Odd question you may think, given the nature of the deal that Greece appears to have been forced to swallow, and the nature of the humiliation.

Tsipras threw a less nasty deal back in the faces of Euro negotiators the week before last, held a referendum to tell the Euro group where to get off, then went back and accepted a worse deal... or was it?

Well, they did get a third bailout and with a bit of luck will get some liquidity back in their banks. The former wasn't on offer last time and the latter wasn't actually necessary until the IMF default which caused a run on Greek banks. So what else have they got?

I suppose it depends on what your looking for. When Syriza won the election, it wanted to end austerity and deal with corruption and the client state built up over the years. Some numbers I came across (from an article in the Telegraph by a Greek barrister, Pavlos Eleftheriadis who is a fellow at Oxford university and a member of a new left of centre Greek party.

Firstly, there is virtually no welfare state or state healthcare in Greece. So 90% of the unemployed get no help except for charity. Those who do not have private medical insurance also have to rely on charity.

Makes you wonder what they spend all that money on then?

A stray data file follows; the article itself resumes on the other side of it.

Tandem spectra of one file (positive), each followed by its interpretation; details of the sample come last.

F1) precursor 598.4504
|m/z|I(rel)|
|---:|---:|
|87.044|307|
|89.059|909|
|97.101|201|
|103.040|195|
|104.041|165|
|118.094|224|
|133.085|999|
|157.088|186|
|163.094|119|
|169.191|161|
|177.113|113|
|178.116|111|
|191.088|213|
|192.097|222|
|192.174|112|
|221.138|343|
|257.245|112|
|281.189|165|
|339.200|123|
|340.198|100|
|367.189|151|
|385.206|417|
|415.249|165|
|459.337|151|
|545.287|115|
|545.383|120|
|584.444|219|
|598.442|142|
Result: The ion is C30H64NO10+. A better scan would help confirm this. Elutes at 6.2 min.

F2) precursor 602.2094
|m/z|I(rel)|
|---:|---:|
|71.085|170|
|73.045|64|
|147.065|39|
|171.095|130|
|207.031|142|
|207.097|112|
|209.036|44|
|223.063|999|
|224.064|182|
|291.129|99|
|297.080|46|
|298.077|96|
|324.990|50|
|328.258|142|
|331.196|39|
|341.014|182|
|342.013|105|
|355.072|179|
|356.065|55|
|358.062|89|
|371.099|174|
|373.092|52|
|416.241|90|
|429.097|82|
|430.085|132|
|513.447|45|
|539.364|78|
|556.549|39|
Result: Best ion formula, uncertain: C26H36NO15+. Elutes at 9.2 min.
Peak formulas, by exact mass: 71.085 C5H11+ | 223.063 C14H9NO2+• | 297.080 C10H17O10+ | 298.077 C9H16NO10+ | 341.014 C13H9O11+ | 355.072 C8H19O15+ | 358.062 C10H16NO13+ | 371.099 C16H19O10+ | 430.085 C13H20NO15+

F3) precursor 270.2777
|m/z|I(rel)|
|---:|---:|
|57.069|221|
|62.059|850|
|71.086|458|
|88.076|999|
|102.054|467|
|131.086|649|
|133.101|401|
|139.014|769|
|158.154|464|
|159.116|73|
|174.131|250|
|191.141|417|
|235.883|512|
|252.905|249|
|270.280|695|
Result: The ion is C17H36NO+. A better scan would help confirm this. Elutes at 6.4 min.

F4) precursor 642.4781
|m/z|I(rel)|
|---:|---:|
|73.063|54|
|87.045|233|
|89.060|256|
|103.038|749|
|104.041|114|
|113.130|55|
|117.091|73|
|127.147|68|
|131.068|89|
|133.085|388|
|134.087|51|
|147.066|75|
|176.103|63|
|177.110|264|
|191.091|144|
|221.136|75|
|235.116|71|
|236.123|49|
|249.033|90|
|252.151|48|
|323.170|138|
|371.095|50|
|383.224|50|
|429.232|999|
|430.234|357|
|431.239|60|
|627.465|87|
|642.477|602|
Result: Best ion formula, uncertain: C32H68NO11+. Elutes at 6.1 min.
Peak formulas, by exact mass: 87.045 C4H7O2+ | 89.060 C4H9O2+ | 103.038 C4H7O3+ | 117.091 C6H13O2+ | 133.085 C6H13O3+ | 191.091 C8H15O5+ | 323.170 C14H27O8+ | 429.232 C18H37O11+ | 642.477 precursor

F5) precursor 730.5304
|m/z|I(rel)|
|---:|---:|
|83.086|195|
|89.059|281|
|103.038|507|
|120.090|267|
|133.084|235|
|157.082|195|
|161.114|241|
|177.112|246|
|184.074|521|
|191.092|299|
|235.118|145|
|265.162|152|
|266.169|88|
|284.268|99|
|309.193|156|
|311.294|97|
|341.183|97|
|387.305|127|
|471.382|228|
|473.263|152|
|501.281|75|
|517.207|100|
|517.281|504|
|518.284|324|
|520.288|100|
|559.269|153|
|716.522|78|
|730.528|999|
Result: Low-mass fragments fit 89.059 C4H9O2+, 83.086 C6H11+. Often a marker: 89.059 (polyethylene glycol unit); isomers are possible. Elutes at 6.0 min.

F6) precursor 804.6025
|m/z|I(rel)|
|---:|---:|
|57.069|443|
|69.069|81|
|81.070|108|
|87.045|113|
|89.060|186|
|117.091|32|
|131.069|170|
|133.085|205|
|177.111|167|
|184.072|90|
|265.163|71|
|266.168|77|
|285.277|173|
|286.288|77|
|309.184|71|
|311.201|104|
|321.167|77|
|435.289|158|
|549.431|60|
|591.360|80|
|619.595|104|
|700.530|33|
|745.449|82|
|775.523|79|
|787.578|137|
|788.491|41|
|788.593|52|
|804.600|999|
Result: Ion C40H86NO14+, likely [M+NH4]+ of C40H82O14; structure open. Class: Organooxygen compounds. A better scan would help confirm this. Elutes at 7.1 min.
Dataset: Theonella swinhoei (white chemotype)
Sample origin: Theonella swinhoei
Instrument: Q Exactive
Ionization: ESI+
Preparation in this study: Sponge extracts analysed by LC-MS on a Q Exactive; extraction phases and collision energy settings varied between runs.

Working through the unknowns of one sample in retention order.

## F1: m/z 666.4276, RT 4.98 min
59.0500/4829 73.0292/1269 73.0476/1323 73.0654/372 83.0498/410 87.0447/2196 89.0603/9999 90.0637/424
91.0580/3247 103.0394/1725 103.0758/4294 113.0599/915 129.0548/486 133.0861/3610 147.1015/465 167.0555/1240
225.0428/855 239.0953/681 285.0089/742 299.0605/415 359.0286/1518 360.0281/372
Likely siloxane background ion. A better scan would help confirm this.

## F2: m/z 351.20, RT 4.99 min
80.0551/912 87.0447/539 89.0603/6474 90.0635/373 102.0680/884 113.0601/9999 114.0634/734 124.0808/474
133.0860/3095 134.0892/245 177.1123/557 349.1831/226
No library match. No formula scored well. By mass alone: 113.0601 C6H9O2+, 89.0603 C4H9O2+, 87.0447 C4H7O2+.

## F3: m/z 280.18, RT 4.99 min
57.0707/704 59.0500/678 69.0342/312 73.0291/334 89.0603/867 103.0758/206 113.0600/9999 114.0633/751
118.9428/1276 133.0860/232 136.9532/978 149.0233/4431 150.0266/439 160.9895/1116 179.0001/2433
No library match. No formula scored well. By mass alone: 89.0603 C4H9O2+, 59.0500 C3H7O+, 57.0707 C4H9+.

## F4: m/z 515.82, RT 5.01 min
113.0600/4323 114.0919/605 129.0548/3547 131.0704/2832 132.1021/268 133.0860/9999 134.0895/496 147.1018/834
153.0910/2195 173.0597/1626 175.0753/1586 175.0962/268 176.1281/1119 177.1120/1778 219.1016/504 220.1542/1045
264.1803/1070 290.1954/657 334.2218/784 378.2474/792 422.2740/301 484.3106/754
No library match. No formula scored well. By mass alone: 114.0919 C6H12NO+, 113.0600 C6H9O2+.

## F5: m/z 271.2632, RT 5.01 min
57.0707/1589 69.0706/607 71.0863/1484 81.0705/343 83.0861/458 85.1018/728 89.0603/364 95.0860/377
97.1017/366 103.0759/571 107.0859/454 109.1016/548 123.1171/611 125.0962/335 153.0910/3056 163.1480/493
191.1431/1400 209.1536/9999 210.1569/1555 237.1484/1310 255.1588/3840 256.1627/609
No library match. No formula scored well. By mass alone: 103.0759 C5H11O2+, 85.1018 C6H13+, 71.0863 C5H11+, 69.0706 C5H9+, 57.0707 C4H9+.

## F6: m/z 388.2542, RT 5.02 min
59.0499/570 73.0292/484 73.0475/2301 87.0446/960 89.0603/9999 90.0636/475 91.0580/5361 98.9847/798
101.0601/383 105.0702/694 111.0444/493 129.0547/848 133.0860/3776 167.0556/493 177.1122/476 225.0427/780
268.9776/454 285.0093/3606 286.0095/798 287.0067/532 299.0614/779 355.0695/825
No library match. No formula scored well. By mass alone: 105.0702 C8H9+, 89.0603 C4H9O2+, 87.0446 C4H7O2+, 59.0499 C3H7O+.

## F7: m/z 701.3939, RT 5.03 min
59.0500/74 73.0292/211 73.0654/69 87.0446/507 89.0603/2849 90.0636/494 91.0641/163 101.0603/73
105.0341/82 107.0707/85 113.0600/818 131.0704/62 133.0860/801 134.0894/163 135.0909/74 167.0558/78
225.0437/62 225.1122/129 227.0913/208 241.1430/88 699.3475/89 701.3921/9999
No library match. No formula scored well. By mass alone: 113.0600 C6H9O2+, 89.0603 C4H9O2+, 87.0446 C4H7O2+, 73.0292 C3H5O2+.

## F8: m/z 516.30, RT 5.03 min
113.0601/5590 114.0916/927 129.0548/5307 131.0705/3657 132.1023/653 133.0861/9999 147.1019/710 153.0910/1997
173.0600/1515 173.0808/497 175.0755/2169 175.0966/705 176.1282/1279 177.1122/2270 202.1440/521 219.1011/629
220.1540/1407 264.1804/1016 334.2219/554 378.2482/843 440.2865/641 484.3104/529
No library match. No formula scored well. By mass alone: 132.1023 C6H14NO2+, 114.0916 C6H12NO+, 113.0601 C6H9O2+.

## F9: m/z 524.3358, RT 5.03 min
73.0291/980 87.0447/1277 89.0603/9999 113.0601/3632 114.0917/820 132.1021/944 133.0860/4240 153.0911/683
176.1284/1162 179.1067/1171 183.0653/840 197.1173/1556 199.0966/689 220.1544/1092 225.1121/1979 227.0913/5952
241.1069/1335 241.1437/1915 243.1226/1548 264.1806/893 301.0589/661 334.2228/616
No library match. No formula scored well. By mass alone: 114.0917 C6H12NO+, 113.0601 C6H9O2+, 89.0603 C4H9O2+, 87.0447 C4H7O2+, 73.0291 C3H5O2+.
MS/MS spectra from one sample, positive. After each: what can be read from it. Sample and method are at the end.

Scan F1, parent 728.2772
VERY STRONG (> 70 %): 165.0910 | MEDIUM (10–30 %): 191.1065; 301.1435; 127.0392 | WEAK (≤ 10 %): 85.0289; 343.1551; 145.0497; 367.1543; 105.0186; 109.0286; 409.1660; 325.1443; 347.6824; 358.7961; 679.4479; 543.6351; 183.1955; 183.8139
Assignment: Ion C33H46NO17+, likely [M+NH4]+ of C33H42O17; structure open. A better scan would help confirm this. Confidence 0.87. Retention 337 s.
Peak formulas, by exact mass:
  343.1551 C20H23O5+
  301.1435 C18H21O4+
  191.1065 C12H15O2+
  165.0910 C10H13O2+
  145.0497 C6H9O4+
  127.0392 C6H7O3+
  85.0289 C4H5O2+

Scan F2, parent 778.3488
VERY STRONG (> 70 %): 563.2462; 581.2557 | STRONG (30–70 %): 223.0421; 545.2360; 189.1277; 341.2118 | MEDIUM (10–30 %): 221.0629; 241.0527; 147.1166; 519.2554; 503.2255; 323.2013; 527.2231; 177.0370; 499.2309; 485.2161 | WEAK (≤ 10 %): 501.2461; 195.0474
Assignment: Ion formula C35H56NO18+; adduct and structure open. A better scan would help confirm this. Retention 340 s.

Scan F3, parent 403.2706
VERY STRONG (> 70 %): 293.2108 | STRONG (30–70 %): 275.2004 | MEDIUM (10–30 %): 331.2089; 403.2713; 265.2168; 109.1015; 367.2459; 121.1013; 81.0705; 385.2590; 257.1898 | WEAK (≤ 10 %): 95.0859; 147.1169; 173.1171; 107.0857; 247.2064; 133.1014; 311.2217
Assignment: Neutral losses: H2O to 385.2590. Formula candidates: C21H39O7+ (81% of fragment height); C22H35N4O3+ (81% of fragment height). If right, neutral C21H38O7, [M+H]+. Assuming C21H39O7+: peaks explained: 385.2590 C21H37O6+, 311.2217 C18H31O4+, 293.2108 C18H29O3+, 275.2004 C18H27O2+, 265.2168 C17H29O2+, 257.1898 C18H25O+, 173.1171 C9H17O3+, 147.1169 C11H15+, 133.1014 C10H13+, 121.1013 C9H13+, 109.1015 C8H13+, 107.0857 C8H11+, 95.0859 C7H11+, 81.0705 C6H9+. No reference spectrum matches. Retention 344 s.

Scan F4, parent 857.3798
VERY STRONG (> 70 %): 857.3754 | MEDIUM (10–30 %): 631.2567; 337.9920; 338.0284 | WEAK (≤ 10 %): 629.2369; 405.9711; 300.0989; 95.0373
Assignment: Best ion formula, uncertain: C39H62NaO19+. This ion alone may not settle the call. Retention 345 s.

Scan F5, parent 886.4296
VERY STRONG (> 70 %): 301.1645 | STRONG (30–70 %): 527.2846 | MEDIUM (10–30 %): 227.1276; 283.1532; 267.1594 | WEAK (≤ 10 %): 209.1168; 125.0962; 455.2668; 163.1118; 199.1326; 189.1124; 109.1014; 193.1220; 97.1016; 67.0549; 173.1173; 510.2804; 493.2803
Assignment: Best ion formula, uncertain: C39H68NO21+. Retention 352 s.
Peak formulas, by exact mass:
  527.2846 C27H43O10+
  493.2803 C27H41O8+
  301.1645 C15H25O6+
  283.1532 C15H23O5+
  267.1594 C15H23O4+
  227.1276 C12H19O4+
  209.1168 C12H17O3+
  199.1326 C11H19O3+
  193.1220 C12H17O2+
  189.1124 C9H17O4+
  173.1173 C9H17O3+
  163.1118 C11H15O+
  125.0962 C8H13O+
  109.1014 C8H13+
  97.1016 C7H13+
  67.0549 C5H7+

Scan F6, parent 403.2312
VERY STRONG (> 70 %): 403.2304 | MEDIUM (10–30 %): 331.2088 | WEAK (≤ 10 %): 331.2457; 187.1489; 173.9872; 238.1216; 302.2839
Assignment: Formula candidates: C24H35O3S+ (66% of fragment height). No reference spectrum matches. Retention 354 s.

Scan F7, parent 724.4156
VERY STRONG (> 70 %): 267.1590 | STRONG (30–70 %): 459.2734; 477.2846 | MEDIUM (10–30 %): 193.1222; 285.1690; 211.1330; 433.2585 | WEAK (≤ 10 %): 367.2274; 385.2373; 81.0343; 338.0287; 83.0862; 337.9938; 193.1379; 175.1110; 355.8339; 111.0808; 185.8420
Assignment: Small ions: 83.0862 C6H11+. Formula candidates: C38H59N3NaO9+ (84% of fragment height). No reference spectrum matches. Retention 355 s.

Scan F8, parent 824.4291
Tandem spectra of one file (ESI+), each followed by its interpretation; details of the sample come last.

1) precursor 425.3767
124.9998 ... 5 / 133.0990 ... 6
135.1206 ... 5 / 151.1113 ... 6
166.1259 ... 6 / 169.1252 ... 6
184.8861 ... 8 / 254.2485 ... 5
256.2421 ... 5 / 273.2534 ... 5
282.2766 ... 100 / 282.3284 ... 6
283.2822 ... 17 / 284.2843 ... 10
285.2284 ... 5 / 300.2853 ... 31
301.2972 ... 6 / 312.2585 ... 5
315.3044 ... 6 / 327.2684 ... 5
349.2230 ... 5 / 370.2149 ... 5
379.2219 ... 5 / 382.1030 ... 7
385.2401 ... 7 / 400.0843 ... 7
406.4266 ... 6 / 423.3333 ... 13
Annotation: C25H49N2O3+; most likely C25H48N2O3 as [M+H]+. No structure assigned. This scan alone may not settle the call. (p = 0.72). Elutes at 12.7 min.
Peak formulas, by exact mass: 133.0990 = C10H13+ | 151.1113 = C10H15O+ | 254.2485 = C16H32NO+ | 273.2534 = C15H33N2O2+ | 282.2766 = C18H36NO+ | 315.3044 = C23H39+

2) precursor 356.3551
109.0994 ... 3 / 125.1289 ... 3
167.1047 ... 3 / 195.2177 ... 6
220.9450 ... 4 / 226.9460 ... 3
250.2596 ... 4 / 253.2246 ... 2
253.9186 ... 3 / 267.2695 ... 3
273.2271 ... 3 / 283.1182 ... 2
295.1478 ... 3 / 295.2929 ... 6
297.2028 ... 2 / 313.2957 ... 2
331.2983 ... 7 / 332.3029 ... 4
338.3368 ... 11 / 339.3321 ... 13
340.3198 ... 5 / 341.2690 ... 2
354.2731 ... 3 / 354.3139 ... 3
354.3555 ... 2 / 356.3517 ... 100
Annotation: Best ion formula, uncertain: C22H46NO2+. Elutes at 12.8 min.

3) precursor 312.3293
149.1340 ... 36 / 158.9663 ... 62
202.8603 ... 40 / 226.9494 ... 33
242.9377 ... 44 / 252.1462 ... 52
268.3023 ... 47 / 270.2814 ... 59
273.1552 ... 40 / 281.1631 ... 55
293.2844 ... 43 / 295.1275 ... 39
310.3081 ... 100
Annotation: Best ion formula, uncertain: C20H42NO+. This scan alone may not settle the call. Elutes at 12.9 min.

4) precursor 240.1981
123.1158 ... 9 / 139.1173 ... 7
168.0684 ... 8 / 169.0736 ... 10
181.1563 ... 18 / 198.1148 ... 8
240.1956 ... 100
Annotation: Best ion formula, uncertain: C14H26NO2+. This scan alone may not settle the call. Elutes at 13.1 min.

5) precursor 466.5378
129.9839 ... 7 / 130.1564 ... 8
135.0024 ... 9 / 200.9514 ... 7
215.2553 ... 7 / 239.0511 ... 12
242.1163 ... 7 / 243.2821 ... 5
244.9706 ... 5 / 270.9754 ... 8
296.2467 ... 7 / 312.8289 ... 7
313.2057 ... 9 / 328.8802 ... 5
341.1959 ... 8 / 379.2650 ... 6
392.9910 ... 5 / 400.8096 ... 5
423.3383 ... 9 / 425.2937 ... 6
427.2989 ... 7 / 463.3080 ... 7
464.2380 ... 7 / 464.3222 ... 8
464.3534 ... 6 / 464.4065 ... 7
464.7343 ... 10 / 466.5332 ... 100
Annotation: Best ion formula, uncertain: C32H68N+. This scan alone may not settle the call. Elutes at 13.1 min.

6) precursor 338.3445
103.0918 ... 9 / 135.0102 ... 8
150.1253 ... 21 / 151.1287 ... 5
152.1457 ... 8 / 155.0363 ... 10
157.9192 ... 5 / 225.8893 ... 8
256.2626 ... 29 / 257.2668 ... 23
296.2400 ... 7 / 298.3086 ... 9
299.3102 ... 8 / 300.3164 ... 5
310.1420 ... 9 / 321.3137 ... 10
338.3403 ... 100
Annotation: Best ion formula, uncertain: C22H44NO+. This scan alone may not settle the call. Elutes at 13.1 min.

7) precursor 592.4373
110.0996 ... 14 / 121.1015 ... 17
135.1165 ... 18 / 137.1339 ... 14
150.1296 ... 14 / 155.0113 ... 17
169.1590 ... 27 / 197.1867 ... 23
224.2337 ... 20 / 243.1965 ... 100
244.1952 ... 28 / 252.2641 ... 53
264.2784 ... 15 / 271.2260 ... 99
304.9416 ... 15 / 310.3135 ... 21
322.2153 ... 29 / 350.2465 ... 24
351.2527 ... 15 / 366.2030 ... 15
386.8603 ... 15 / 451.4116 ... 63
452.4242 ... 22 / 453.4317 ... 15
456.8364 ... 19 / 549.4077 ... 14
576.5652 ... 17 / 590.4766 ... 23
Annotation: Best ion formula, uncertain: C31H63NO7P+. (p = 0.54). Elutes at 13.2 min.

Well, the answer is, part the client state. The last right of centre government inherited a state the previous socialist one had burdened with tens or hundreds of thousands of "civil servants" who just collect a salary and do no work for the state. Its answer? Not clear them out but hire 150,000 of their own. So there may be 200,000 of them. Maybe 300,000. At say €10,000 each a year that could be anywhere from €1.5 billion to €3 billion.

You wonder why Greeks don't want to pay taxes for that? I don't.

Then there are some systemic forms of tax avoidance and evasion. At the beginning of the Greek crisis a professor of computer science offered help to collect tax. He compared government databases and found some very poor (according to tax records) Greeks living in some very expensive parts of Athens driving new cars costing over €100,000. The tax inspectors union went to court to shut him down. They won, I kid you not.

Then there is the "My property is not finished yet" scam. Greeks pay a property tax, but only on completed properties. Go ask someone who has been to Greece how many places they have seen which are both lived in (or indeed fully functioning hotels) that are still not quite finished.

Many in Greece think this sort of thing is normal, and that is the way governments work in Europe, perhaps the world. They don't have other terms of reference. However many of the first Syriza cabinet have both worked and studied abroad and not only know that it isn't how other countries work but they can't do what they want to do without first clearing up the mess.